The Abe administration of Japan is taking a position of supporting coal fired power plans. At the same time, the media is reporting that coal is cheap. But is coal really cheap?
It is not easy to compare the cost of various power generation types.
For example, in the case of thermal power generation, the generation cost fluctuates with the unit price of fuel. For power plants with large initial capital investment, the number of years the power plant would operate determines the depreciation cost.
Therefore, certain conditions must be assumed to compare costs.
In 2012, the Japanese government established the “Cost Verification Committee,” and produced a report that analyzed the cost of different power generation types. Figure 1 is a graph comparing the cost of coal power and LNG power based on the committee’s calculations.
In both cases, the fuel cost accounts for the largest share of the costs. It accounts for more than 70% of costs in the case of LNG, while capital cost and CO2 countermeasure cost take up a relatively large proportion in the for coal.
Coal is cheaper than LNG in terms of fuel cost, but the overall power generation cost in the 2010 model is 9.5 yen/kWh for coal compared to 10.7yen/kWh for LNG, which is a 11% difference. In the 2030 model, coal is 10.3 yen/kWh while LNG is 10.9 yen/kWh, only a 6% difference, and coal is not significantly cheaper than LNG.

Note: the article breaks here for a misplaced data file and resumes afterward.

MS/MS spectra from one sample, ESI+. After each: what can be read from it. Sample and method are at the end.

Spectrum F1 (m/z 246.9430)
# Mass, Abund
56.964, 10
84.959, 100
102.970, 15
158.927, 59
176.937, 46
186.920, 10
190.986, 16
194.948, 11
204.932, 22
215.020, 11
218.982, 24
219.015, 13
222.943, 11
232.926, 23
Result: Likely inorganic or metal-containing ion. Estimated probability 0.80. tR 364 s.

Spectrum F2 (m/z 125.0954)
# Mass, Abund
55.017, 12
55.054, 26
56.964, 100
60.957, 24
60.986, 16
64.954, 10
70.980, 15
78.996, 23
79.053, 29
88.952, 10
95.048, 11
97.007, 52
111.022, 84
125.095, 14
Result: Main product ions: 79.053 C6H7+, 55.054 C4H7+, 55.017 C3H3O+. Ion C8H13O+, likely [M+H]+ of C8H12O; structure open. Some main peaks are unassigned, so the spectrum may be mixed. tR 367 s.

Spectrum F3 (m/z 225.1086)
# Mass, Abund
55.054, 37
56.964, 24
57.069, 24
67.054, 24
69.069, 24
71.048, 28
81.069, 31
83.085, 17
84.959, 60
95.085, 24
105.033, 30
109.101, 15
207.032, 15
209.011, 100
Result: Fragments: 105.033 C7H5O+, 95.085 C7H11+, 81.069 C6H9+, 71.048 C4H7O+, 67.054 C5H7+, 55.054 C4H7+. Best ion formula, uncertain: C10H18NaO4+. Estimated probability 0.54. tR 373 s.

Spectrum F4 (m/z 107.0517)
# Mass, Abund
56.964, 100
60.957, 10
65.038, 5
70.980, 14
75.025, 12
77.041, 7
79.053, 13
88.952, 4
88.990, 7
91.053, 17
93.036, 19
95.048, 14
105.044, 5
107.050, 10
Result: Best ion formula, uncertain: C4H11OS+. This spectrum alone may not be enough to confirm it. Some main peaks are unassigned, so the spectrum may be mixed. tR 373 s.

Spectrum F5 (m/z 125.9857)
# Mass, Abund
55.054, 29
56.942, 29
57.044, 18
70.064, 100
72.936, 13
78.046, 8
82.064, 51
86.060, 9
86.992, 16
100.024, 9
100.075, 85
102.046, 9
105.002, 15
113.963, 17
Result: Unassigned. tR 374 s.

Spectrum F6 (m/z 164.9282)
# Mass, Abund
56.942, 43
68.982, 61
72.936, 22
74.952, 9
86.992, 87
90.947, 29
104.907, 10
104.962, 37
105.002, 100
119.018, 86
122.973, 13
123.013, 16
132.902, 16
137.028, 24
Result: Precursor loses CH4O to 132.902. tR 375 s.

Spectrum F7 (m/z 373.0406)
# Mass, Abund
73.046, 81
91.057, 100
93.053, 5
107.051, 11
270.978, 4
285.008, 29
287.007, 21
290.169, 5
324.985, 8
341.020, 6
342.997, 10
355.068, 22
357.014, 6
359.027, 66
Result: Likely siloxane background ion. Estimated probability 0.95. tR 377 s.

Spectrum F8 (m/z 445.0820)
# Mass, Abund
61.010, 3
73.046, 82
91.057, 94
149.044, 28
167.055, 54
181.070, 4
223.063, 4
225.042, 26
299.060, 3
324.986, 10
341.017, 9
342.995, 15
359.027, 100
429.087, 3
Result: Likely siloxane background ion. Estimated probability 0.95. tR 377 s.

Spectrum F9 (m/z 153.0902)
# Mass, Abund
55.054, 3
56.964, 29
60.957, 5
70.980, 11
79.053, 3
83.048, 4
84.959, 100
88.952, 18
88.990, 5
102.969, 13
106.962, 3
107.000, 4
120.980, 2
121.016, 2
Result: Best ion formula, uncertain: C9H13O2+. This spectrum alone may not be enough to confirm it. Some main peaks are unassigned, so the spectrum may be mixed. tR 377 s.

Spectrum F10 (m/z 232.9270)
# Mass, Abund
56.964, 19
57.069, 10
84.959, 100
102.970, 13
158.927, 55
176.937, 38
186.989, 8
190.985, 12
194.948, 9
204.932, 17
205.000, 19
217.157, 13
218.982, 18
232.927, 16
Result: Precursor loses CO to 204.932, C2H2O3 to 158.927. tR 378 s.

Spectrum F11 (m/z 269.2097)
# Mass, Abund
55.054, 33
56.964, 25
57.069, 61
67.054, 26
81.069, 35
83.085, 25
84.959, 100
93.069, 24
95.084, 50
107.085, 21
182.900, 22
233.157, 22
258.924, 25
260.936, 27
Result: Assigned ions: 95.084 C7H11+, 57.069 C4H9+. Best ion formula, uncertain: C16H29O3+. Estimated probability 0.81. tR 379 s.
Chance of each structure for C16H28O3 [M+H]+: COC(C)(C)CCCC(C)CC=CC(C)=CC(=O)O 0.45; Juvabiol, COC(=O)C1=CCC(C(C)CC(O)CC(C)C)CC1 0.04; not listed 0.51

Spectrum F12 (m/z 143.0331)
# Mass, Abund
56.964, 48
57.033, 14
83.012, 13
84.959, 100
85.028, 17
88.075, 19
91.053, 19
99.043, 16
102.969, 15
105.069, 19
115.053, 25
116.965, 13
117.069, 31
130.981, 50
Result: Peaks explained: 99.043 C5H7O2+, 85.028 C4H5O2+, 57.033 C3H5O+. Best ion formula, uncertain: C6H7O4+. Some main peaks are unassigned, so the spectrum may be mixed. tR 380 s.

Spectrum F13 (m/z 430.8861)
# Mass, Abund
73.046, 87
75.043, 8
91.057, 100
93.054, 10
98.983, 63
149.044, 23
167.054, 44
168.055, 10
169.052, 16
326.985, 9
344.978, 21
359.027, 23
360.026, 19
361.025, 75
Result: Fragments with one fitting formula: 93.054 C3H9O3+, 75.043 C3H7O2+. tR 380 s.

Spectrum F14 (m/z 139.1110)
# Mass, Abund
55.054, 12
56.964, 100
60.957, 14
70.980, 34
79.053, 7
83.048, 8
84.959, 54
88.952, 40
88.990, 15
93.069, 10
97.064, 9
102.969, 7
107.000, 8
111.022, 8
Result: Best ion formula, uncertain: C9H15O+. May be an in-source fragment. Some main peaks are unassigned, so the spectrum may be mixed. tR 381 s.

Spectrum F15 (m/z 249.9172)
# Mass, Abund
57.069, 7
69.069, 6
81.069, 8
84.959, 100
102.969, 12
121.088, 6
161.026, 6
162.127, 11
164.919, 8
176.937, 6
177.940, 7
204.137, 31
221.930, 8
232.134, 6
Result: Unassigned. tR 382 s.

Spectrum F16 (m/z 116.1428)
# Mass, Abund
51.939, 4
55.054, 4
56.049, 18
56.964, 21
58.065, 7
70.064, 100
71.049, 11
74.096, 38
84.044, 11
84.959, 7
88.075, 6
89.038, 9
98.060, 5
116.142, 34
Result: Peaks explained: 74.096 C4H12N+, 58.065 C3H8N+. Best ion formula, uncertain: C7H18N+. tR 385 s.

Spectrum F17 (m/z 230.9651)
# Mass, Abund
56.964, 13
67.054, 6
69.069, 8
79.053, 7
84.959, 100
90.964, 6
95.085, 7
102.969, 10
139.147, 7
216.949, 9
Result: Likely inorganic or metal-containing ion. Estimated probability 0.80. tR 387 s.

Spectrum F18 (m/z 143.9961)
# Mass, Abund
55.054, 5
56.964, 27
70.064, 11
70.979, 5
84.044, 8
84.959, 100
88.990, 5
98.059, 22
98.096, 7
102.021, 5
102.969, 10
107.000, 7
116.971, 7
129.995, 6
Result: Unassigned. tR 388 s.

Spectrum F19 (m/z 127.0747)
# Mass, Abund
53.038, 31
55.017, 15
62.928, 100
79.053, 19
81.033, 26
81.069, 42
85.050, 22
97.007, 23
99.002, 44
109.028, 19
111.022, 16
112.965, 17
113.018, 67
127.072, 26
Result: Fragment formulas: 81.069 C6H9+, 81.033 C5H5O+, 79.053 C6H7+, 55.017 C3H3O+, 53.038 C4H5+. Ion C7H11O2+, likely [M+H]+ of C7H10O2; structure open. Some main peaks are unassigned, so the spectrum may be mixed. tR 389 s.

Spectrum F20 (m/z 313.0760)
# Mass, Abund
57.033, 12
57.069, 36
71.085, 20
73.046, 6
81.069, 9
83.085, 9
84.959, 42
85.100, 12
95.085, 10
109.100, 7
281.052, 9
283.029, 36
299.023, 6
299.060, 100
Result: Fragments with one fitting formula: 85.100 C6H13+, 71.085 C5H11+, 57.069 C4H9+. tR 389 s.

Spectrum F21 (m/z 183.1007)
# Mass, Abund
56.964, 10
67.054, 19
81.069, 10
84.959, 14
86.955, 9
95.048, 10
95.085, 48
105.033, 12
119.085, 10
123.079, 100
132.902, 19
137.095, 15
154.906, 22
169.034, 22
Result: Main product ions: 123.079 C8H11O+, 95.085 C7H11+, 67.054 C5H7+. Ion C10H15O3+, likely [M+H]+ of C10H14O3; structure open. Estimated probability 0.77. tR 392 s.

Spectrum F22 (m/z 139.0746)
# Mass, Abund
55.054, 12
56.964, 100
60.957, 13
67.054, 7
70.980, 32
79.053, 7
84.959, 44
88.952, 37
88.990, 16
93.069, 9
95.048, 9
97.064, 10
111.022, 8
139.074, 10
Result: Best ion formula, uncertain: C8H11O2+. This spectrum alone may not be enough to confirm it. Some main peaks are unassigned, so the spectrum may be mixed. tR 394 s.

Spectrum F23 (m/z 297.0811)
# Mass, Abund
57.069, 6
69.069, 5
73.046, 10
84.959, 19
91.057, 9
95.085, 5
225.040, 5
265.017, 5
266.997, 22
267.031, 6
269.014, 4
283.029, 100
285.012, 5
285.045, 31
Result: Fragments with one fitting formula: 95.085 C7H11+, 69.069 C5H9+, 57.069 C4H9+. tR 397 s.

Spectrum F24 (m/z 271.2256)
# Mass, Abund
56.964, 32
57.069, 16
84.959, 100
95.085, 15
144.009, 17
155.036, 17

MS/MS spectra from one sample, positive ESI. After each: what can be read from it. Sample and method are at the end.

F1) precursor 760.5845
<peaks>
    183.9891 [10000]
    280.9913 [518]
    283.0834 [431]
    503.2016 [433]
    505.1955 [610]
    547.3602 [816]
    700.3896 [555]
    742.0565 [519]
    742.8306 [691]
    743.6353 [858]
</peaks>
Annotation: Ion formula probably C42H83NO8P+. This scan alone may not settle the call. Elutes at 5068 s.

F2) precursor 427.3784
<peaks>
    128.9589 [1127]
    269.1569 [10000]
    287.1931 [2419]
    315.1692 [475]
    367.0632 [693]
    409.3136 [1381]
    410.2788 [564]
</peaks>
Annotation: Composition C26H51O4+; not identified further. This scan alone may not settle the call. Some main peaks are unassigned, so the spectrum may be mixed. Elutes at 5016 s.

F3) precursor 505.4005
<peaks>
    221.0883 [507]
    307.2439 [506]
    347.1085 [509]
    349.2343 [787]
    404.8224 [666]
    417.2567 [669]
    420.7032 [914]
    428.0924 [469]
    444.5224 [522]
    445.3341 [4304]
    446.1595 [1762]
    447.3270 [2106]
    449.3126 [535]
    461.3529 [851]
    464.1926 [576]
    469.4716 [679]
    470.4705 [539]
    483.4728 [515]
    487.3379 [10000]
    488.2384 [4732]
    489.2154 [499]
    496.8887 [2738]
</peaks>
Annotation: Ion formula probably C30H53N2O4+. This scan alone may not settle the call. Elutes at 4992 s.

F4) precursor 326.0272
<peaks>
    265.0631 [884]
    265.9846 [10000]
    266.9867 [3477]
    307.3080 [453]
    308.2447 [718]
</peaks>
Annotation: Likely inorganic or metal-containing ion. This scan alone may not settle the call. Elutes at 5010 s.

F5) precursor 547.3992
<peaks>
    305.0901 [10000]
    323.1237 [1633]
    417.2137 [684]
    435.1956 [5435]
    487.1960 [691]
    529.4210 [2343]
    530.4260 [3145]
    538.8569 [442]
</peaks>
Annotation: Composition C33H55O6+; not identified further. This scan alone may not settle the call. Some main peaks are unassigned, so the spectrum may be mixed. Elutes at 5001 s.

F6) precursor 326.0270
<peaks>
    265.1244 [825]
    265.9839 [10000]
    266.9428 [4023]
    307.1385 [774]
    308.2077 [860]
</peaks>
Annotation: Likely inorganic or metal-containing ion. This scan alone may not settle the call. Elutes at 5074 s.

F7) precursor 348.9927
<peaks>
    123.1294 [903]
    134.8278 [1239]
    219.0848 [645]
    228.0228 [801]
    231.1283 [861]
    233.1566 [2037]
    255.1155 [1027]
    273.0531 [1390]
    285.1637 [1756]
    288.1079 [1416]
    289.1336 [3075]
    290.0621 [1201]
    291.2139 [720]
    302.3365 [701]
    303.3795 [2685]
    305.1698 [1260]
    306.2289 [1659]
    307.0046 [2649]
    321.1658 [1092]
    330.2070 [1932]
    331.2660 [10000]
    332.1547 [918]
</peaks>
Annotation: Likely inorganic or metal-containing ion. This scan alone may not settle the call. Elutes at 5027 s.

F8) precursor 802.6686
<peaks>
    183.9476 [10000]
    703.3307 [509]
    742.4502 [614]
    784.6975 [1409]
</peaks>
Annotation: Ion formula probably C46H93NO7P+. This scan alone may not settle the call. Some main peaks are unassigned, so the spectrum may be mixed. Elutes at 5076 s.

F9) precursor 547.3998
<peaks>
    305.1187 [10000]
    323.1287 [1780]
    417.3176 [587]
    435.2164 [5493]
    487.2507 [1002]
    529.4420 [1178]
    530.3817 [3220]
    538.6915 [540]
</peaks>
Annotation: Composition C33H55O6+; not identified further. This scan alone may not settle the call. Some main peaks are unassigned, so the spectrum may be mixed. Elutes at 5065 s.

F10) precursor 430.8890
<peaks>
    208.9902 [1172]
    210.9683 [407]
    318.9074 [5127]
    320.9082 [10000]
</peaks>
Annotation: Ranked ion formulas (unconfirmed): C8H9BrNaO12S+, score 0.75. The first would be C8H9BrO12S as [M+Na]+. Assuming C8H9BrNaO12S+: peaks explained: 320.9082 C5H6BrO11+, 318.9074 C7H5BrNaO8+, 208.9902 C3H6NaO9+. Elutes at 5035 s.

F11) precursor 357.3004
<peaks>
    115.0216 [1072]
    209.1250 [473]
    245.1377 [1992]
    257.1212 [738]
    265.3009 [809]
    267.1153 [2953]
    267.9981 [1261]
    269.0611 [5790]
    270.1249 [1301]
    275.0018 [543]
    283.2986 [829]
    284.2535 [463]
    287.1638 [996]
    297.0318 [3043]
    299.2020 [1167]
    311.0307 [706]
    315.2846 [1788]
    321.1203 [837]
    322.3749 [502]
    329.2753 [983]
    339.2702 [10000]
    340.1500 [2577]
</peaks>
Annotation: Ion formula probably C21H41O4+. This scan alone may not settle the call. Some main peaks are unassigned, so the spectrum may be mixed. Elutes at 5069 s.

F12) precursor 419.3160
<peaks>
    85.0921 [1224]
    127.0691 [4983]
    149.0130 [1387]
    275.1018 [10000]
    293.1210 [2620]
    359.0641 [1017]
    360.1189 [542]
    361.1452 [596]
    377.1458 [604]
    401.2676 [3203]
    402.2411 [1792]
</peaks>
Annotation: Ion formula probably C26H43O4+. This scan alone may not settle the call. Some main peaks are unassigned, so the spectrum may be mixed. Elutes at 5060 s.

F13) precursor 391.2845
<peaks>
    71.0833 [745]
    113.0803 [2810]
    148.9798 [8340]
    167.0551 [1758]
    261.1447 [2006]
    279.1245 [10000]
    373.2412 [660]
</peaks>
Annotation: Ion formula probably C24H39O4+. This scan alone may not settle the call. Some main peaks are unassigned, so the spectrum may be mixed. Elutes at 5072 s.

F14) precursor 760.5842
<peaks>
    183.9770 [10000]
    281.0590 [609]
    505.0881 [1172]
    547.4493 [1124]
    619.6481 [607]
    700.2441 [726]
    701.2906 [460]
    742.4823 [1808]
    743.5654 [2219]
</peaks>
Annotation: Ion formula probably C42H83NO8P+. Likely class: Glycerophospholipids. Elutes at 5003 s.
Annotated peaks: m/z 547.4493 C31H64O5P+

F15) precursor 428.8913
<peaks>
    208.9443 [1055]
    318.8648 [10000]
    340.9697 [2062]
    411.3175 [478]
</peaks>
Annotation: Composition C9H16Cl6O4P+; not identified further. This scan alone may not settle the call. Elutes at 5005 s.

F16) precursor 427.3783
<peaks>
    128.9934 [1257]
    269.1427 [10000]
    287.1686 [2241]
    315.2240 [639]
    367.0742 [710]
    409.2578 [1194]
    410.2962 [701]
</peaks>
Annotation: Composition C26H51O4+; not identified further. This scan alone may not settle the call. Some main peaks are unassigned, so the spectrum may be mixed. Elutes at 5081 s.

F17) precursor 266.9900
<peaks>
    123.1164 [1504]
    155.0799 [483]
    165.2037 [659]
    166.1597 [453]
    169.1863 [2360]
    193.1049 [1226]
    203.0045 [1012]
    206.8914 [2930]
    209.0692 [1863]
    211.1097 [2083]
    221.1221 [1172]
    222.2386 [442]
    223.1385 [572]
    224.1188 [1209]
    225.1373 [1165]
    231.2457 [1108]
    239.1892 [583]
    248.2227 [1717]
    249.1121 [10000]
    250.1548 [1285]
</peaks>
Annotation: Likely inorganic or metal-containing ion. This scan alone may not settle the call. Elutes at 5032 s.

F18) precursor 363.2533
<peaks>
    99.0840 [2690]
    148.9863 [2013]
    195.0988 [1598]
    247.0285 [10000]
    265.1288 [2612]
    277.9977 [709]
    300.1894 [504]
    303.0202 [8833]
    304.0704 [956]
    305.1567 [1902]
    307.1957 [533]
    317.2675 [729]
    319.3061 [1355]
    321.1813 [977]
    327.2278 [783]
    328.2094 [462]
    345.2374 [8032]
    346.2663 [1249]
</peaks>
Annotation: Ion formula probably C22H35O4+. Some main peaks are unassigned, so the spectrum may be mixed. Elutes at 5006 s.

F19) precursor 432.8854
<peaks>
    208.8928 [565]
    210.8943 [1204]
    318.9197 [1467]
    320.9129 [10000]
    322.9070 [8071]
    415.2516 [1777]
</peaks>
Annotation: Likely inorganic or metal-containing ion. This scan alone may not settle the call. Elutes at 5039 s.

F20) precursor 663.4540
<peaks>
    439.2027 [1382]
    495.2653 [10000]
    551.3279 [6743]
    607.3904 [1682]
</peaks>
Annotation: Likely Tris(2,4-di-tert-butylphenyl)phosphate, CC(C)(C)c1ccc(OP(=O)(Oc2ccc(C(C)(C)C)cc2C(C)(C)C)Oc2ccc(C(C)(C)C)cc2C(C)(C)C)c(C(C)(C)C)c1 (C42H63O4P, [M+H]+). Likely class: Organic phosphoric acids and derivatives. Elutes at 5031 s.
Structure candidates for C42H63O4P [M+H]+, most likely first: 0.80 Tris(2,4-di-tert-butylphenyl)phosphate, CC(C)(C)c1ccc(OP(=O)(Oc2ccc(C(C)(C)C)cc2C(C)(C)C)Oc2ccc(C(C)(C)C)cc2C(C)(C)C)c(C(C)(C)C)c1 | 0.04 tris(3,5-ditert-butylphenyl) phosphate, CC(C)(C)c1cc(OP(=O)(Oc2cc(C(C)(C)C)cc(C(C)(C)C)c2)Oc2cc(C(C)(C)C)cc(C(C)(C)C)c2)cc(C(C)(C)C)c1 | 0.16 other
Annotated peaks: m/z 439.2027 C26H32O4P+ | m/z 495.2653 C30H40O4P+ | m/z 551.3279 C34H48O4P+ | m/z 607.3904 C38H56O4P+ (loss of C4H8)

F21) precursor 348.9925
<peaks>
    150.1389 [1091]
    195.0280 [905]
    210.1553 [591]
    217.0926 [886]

If the cost difference is only about 10%, coal should not be blindly endorsed. Cost of power generation should be examined more carefully.
Furthermore, changing the conditions of the calculation slightly could completely alter the result.
Graph 2 shows costs when the CO2 countermeasure cost is increased by 80%, becoming $54/ton-CO2 in 2020 and $72/ton-CO2 in 2030. With this condition, the price of coal power and LNG power becomes the same in 2010 and coal would be 0.8yen/kWh more expensive than LNG power in 2030.
Therefore, coal seems cheap only because proper counter CO2 measures are not in place. Not including CO2 countermeasure cost simply delays necessary costs to future generations.
If environment policies are strengthened, then coal power plant operating businesses would need to increase the cost of CO2 countermeasures. It is the power producers themselves who best understand the risk of maintaining coal fired power plants that are less cost competitive. The old legend that coal is cheap must be thrown away.
(*) See “Cost Verification Committee Report” for detailed calculations. The main conditions are “3% discount rate, 80% load factor, 40 years of operation” and are common for both coal and LNG.